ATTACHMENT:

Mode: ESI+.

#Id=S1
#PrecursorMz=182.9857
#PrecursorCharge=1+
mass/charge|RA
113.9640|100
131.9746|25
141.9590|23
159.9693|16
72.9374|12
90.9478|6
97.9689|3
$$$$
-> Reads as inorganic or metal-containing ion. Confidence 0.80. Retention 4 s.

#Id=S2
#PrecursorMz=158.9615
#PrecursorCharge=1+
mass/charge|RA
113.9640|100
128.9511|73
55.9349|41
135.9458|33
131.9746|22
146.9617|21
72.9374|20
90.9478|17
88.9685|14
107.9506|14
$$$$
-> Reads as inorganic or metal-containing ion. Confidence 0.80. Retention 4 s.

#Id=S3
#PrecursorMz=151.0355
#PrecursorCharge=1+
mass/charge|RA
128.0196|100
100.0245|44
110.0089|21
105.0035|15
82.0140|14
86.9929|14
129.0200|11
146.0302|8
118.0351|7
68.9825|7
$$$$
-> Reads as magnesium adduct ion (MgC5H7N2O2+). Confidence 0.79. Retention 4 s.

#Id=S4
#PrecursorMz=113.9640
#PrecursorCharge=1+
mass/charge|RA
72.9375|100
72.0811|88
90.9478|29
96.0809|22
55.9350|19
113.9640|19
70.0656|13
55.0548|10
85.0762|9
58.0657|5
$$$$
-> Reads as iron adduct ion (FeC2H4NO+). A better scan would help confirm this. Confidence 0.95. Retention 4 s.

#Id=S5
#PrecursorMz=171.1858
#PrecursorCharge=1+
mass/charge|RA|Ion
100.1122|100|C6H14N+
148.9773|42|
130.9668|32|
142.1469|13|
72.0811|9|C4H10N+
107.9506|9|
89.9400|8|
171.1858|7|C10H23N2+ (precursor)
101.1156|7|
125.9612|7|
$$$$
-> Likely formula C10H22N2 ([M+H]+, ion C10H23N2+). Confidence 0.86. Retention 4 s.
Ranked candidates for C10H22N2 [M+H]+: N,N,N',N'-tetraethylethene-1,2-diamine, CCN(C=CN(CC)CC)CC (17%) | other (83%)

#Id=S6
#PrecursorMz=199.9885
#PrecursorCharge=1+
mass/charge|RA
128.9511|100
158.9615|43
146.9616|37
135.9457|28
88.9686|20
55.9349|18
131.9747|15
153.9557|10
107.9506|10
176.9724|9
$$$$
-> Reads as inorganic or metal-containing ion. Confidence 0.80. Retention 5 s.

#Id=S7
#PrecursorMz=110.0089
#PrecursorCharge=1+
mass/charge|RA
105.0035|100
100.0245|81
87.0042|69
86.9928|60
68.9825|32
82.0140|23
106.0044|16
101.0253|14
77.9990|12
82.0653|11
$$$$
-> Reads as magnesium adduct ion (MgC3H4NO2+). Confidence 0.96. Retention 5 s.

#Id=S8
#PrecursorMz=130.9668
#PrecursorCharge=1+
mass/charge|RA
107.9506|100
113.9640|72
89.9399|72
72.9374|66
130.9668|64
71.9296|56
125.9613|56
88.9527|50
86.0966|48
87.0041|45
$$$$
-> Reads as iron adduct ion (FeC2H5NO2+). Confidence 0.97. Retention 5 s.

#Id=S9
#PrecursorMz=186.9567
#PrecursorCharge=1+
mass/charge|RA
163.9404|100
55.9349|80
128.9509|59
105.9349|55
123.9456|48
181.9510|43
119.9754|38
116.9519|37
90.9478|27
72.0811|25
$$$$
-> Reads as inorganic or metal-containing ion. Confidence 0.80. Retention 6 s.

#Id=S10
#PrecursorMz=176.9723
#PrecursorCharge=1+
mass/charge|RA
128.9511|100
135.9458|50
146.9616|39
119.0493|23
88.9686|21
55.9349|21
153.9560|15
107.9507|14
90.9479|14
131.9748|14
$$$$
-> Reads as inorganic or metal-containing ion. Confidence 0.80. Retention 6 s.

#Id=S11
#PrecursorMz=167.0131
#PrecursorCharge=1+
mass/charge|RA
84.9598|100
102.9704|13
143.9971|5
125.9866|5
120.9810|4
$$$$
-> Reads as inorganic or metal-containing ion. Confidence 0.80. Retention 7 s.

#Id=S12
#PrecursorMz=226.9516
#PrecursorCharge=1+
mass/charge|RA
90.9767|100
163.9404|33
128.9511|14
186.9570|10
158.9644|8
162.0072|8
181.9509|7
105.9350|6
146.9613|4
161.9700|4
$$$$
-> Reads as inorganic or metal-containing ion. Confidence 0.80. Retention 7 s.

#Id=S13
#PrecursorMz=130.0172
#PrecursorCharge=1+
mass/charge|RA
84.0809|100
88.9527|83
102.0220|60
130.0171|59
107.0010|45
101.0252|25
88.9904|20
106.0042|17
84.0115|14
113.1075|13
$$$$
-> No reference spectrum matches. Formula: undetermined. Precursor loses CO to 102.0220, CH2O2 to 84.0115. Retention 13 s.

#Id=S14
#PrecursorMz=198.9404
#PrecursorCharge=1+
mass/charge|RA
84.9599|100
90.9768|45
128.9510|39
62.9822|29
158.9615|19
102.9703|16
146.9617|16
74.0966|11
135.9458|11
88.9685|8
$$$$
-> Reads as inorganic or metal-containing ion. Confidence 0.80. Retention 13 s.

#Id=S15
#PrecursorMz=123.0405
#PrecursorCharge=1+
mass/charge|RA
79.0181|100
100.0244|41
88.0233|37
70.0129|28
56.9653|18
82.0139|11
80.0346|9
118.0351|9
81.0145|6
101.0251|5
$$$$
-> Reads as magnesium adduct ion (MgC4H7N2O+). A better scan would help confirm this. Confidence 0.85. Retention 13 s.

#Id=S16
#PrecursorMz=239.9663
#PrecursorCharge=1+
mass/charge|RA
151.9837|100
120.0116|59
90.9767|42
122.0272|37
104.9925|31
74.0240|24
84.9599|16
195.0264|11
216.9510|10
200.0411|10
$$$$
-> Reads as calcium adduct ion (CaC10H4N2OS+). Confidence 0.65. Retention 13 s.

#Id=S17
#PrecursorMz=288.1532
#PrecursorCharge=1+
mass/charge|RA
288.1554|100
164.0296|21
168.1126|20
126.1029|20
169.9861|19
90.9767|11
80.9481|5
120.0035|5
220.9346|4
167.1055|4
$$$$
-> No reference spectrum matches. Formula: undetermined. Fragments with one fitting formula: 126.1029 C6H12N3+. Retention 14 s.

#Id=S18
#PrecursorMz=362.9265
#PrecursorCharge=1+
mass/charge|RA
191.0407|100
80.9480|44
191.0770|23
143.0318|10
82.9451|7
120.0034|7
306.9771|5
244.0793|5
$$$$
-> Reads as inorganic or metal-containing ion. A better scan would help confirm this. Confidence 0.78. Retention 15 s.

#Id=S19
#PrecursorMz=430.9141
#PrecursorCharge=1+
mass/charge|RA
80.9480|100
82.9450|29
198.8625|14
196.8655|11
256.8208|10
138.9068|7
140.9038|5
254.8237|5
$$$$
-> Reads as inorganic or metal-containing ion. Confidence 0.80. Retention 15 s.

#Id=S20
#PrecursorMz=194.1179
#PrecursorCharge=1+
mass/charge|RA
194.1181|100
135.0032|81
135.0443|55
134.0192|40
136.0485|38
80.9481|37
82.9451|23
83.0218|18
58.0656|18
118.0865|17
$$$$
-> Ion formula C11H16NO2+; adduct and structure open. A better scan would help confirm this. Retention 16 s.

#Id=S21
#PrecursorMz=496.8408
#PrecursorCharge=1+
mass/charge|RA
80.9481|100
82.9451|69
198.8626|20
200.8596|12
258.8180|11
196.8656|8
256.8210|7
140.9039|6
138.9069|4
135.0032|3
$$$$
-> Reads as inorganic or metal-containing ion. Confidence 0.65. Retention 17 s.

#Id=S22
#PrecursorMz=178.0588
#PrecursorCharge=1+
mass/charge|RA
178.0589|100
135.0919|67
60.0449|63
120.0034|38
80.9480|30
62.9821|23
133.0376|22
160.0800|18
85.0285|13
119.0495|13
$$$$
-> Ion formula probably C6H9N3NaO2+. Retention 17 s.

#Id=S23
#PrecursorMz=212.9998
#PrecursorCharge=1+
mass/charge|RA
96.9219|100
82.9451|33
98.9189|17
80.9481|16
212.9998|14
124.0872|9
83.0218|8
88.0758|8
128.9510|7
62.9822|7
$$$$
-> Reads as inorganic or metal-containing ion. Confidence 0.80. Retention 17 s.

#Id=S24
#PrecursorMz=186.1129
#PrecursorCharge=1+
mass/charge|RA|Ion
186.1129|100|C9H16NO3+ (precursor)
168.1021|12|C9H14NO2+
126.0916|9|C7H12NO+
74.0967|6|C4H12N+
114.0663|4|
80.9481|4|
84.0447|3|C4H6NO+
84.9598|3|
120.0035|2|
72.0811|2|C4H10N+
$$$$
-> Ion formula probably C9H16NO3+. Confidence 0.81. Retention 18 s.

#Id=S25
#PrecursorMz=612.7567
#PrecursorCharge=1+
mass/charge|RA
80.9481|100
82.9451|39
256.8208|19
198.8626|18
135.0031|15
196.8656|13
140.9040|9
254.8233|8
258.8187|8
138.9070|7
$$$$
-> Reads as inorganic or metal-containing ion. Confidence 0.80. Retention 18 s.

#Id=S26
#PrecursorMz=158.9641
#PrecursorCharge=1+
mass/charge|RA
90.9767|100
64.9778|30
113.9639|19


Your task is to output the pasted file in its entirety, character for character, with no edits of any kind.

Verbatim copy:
Mode: ESI+.

#Id=S1
#PrecursorMz=182.9857
#PrecursorCharge=1+
mass/charge|RA
113.9640|100
131.9746|25
141.9590|23
159.9693|16
72.9374|12
90.9478|6
97.9689|3
$$$$
-> Reads as inorganic or metal-containing ion. Confidence 0.80. Retention 4 s.

#Id=S2
#PrecursorMz=158.9615
#PrecursorCharge=1+
mass/charge|RA
113.9640|100
128.9511|73
55.9349|41
135.9458|33
131.9746|22
146.9617|21
72.9374|20
90.9478|17
88.9685|14
107.9506|14
$$$$
-> Reads as inorganic or metal-containing ion. Confidence 0.80. Retention 4 s.

#Id=S3
#PrecursorMz=151.0355
#PrecursorCharge=1+
mass/charge|RA
128.0196|100
100.0245|44
110.0089|21
105.0035|15
82.0140|14
86.9929|14
129.0200|11
146.0302|8
118.0351|7
68.9825|7
$$$$
-> Reads as magnesium adduct ion (MgC5H7N2O2+). Confidence 0.79. Retention 4 s.

#Id=S4
#PrecursorMz=113.9640
#PrecursorCharge=1+
mass/charge|RA
72.9375|100
72.0811|88
90.9478|29
96.0809|22
55.9350|19
113.9640|19
70.0656|13
55.0548|10
85.0762|9
58.0657|5
$$$$
-> Reads as iron adduct ion (FeC2H4NO+). A better scan would help confirm this. Confidence 0.95. Retention 4 s.

#Id=S5
#PrecursorMz=171.1858
#PrecursorCharge=1+
mass/charge|RA|Ion
100.1122|100|C6H14N+
148.9773|42|
130.9668|32|
142.1469|13|
72.0811|9|C4H10N+
107.9506|9|
89.9400|8|
171.1858|7|C10H23N2+ (precursor)
101.1156|7|
125.9612|7|
$$$$
-> Likely formula C10H22N2 ([M+H]+, ion C10H23N2+). Confidence 0.86. Retention 4 s.
Ranked candidates for C10H22N2 [M+H]+: N,N,N',N'-tetraethylethene-1,2-diamine, CCN(C=CN(CC)CC)CC (17%) | other (83%)

#Id=S6
#PrecursorMz=199.9885
#PrecursorCharge=1+
mass/charge|RA
128.9511|100
158.9615|43
146.9616|37
135.9457|28
88.9686|20
55.9349|18
131.9747|15
153.9557|10
107.9506|10
176.9724|9
$$$$
-> Reads as inorganic or metal-containing ion. Confidence 0.80. Retention 5 s.

#Id=S7
#PrecursorMz=110.0089
#PrecursorCharge=1+
mass/charge|RA
105.0035|100
100.0245|81
87.0042|69
86.9928|60
68.9825|32
82.0140|23
106.0044|16
101.0253|14
77.9990|12
82.0653|11
$$$$
-> Reads as magnesium adduct ion (MgC3H4NO2+). Confidence 0.96. Retention 5 s.

#Id=S8
#PrecursorMz=130.9668
#PrecursorCharge=1+
mass/charge|RA
107.9506|100
113.9640|72
89.9399|72
72.9374|66
130.9668|64
71.9296|56
125.9613|56
88.9527|50
86.0966|48
87.0041|45
$$$$
-> Reads as iron adduct ion (FeC2H5NO2+). Confidence 0.97. Retention 5 s.

#Id=S9
#PrecursorMz=186.9567
#PrecursorCharge=1+
mass/charge|RA
163.9404|100
55.9349|80
128.9509|59
105.9349|55
123.9456|48
181.9510|43
119.9754|38
116.9519|37
90.9478|27
72.0811|25
$$$$
-> Reads as inorganic or metal-containing ion. Confidence 0.80. Retention 6 s.

#Id=S10
#PrecursorMz=176.9723
#PrecursorCharge=1+
mass/charge|RA
128.9511|100
135.9458|50
146.9616|39
119.0493|23
88.9686|21
55.9349|21
153.9560|15
107.9507|14
90.9479|14
131.9748|14
$$$$
-> Reads as inorganic or metal-containing ion. Confidence 0.80. Retention 6 s.

#Id=S11
#PrecursorMz=167.0131
#PrecursorCharge=1+
mass/charge|RA
84.9598|100
102.9704|13
143.9971|5
125.9866|5
120.9810|4
$$$$
-> Reads as inorganic or metal-containing ion. Confidence 0.80. Retention 7 s.

#Id=S12
#PrecursorMz=226.9516
#PrecursorCharge=1+
mass/charge|RA
90.9767|100
163.9404|33
128.9511|14
186.9570|10
158.9644|8
162.0072|8
181.9509|7
105.9350|6
146.9613|4
161.9700|4
$$$$
-> Reads as inorganic or metal-containing ion. Confidence 0.80. Retention 7 s.

#Id=S13
#PrecursorMz=130.0172
#PrecursorCharge=1+
mass/charge|RA
84.0809|100
88.9527|83
102.0220|60
130.0171|59
107.0010|45
101.0252|25
88.9904|20
106.0042|17
84.0115|14
113.1075|13
$$$$
-> No reference spectrum matches. Formula: undetermined. Precursor loses CO to 102.0220, CH2O2 to 84.0115. Retention 13 s.

#Id=S14
#PrecursorMz=198.9404
#PrecursorCharge=1+
mass/charge|RA
84.9599|100
90.9768|45
128.9510|39
62.9822|29
158.9615|19
102.9703|16
146.9617|16
74.0966|11
135.9458|11
88.9685|8
$$$$
-> Reads as inorganic or metal-containing ion. Confidence 0.80. Retention 13 s.

#Id=S15
#PrecursorMz=123.0405
#PrecursorCharge=1+
mass/charge|RA
79.0181|100
100.0244|41
88.0233|37
70.0129|28
56.9653|18
82.0139|11
80.0346|9
118.0351|9
81.0145|6
101.0251|5
$$$$
-> Reads as magnesium adduct ion (MgC4H7N2O+). A better scan would help confirm this. Confidence 0.85. Retention 13 s.

#Id=S16
#PrecursorMz=239.9663
#PrecursorCharge=1+
mass/charge|RA
151.9837|100
120.0116|59
90.9767|42
122.0272|37
104.9925|31
74.0240|24
84.9599|16
195.0264|11
216.9510|10
200.0411|10
$$$$
-> Reads as calcium adduct ion (CaC10H4N2OS+). Confidence 0.65. Retention 13 s.

#Id=S17
#PrecursorMz=288.1532
#PrecursorCharge=1+
mass/charge|RA
288.1554|100
164.0296|21
168.1126|20
126.1029|20
169.9861|19
90.9767|11
80.9481|5
120.0035|5
220.9346|4
167.1055|4
$$$$
-> No reference spectrum matches. Formula: undetermined. Fragments with one fitting formula: 126.1029 C6H12N3+. Retention 14 s.

#Id=S18
#PrecursorMz=362.9265
#PrecursorCharge=1+
mass/charge|RA
191.0407|100
80.9480|44
191.0770|23
143.0318|10
82.9451|7
120.0034|7
306.9771|5
244.0793|5
$$$$
-> Reads as inorganic or metal-containing ion. A better scan would help confirm this. Confidence 0.78. Retention 15 s.

#Id=S19
#PrecursorMz=430.9141
#PrecursorCharge=1+
mass/charge|RA
80.9480|100
82.9450|29
198.8625|14
196.8655|11
256.8208|10
138.9068|7
140.9038|5
254.8237|5
$$$$
-> Reads as inorganic or metal-containing ion. Confidence 0.80. Retention 15 s.

#Id=S20
#PrecursorMz=194.1179
#PrecursorCharge=1+
mass/charge|RA
194.1181|100
135.0032|81
135.0443|55
134.0192|40
136.0485|38
80.9481|37
82.9451|23
83.0218|18
58.0656|18
118.0865|17
$$$$
-> Ion formula C11H16NO2+; adduct and structure open. A better scan would help confirm this. Retention 16 s.

#Id=S21
#PrecursorMz=496.8408
#PrecursorCharge=1+
mass/charge|RA
80.9481|100
82.9451|69
198.8626|20
200.8596|12
258.8180|11
196.8656|8
256.8210|7
140.9039|6
138.9069|4
135.0032|3
$$$$
-> Reads as inorganic or metal-containing ion. Confidence 0.65. Retention 17 s.

#Id=S22
#PrecursorMz=178.0588
#PrecursorCharge=1+
mass/charge|RA
178.0589|100
135.0919|67
60.0449|63
120.0034|38
80.9480|30
62.9821|23
133.0376|22
160.0800|18
85.0285|13
119.0495|13
$$$$
-> Ion formula probably C6H9N3NaO2+. Retention 17 s.

#Id=S23
#PrecursorMz=212.9998
#PrecursorCharge=1+
mass/charge|RA
96.9219|100
82.9451|33
98.9189|17
80.9481|16
212.9998|14
124.0872|9
83.0218|8
88.0758|8
128.9510|7
62.9822|7
$$$$
-> Reads as inorganic or metal-containing ion. Confidence 0.80. Retention 17 s.

#Id=S24
#PrecursorMz=186.1129
#PrecursorCharge=1+
mass/charge|RA|Ion
186.1129|100|C9H16NO3+ (precursor)
168.1021|12|C9H14NO2+
126.0916|9|C7H12NO+
74.0967|6|C4H12N+
114.0663|4|
80.9481|4|
84.0447|3|C4H6NO+
84.9598|3|
120.0035|2|
72.0811|2|C4H10N+
$$$$
-> Ion formula probably C9H16NO3+. Confidence 0.81. Retention 18 s.

#Id=S25
#PrecursorMz=612.7567
#PrecursorCharge=1+
mass/charge|RA
80.9481|100
82.9451|39
256.8208|19
198.8626|18
135.0031|15
196.8656|13
140.9040|9
254.8233|8
258.8187|8
138.9070|7
$$$$
-> Reads as inorganic or metal-containing ion. Confidence 0.80. Retention 18 s.

#Id=S26
#PrecursorMz=158.9641
#PrecursorCharge=1+
mass/charge|RA
90.9767|100
64.9778|30
113.9639|19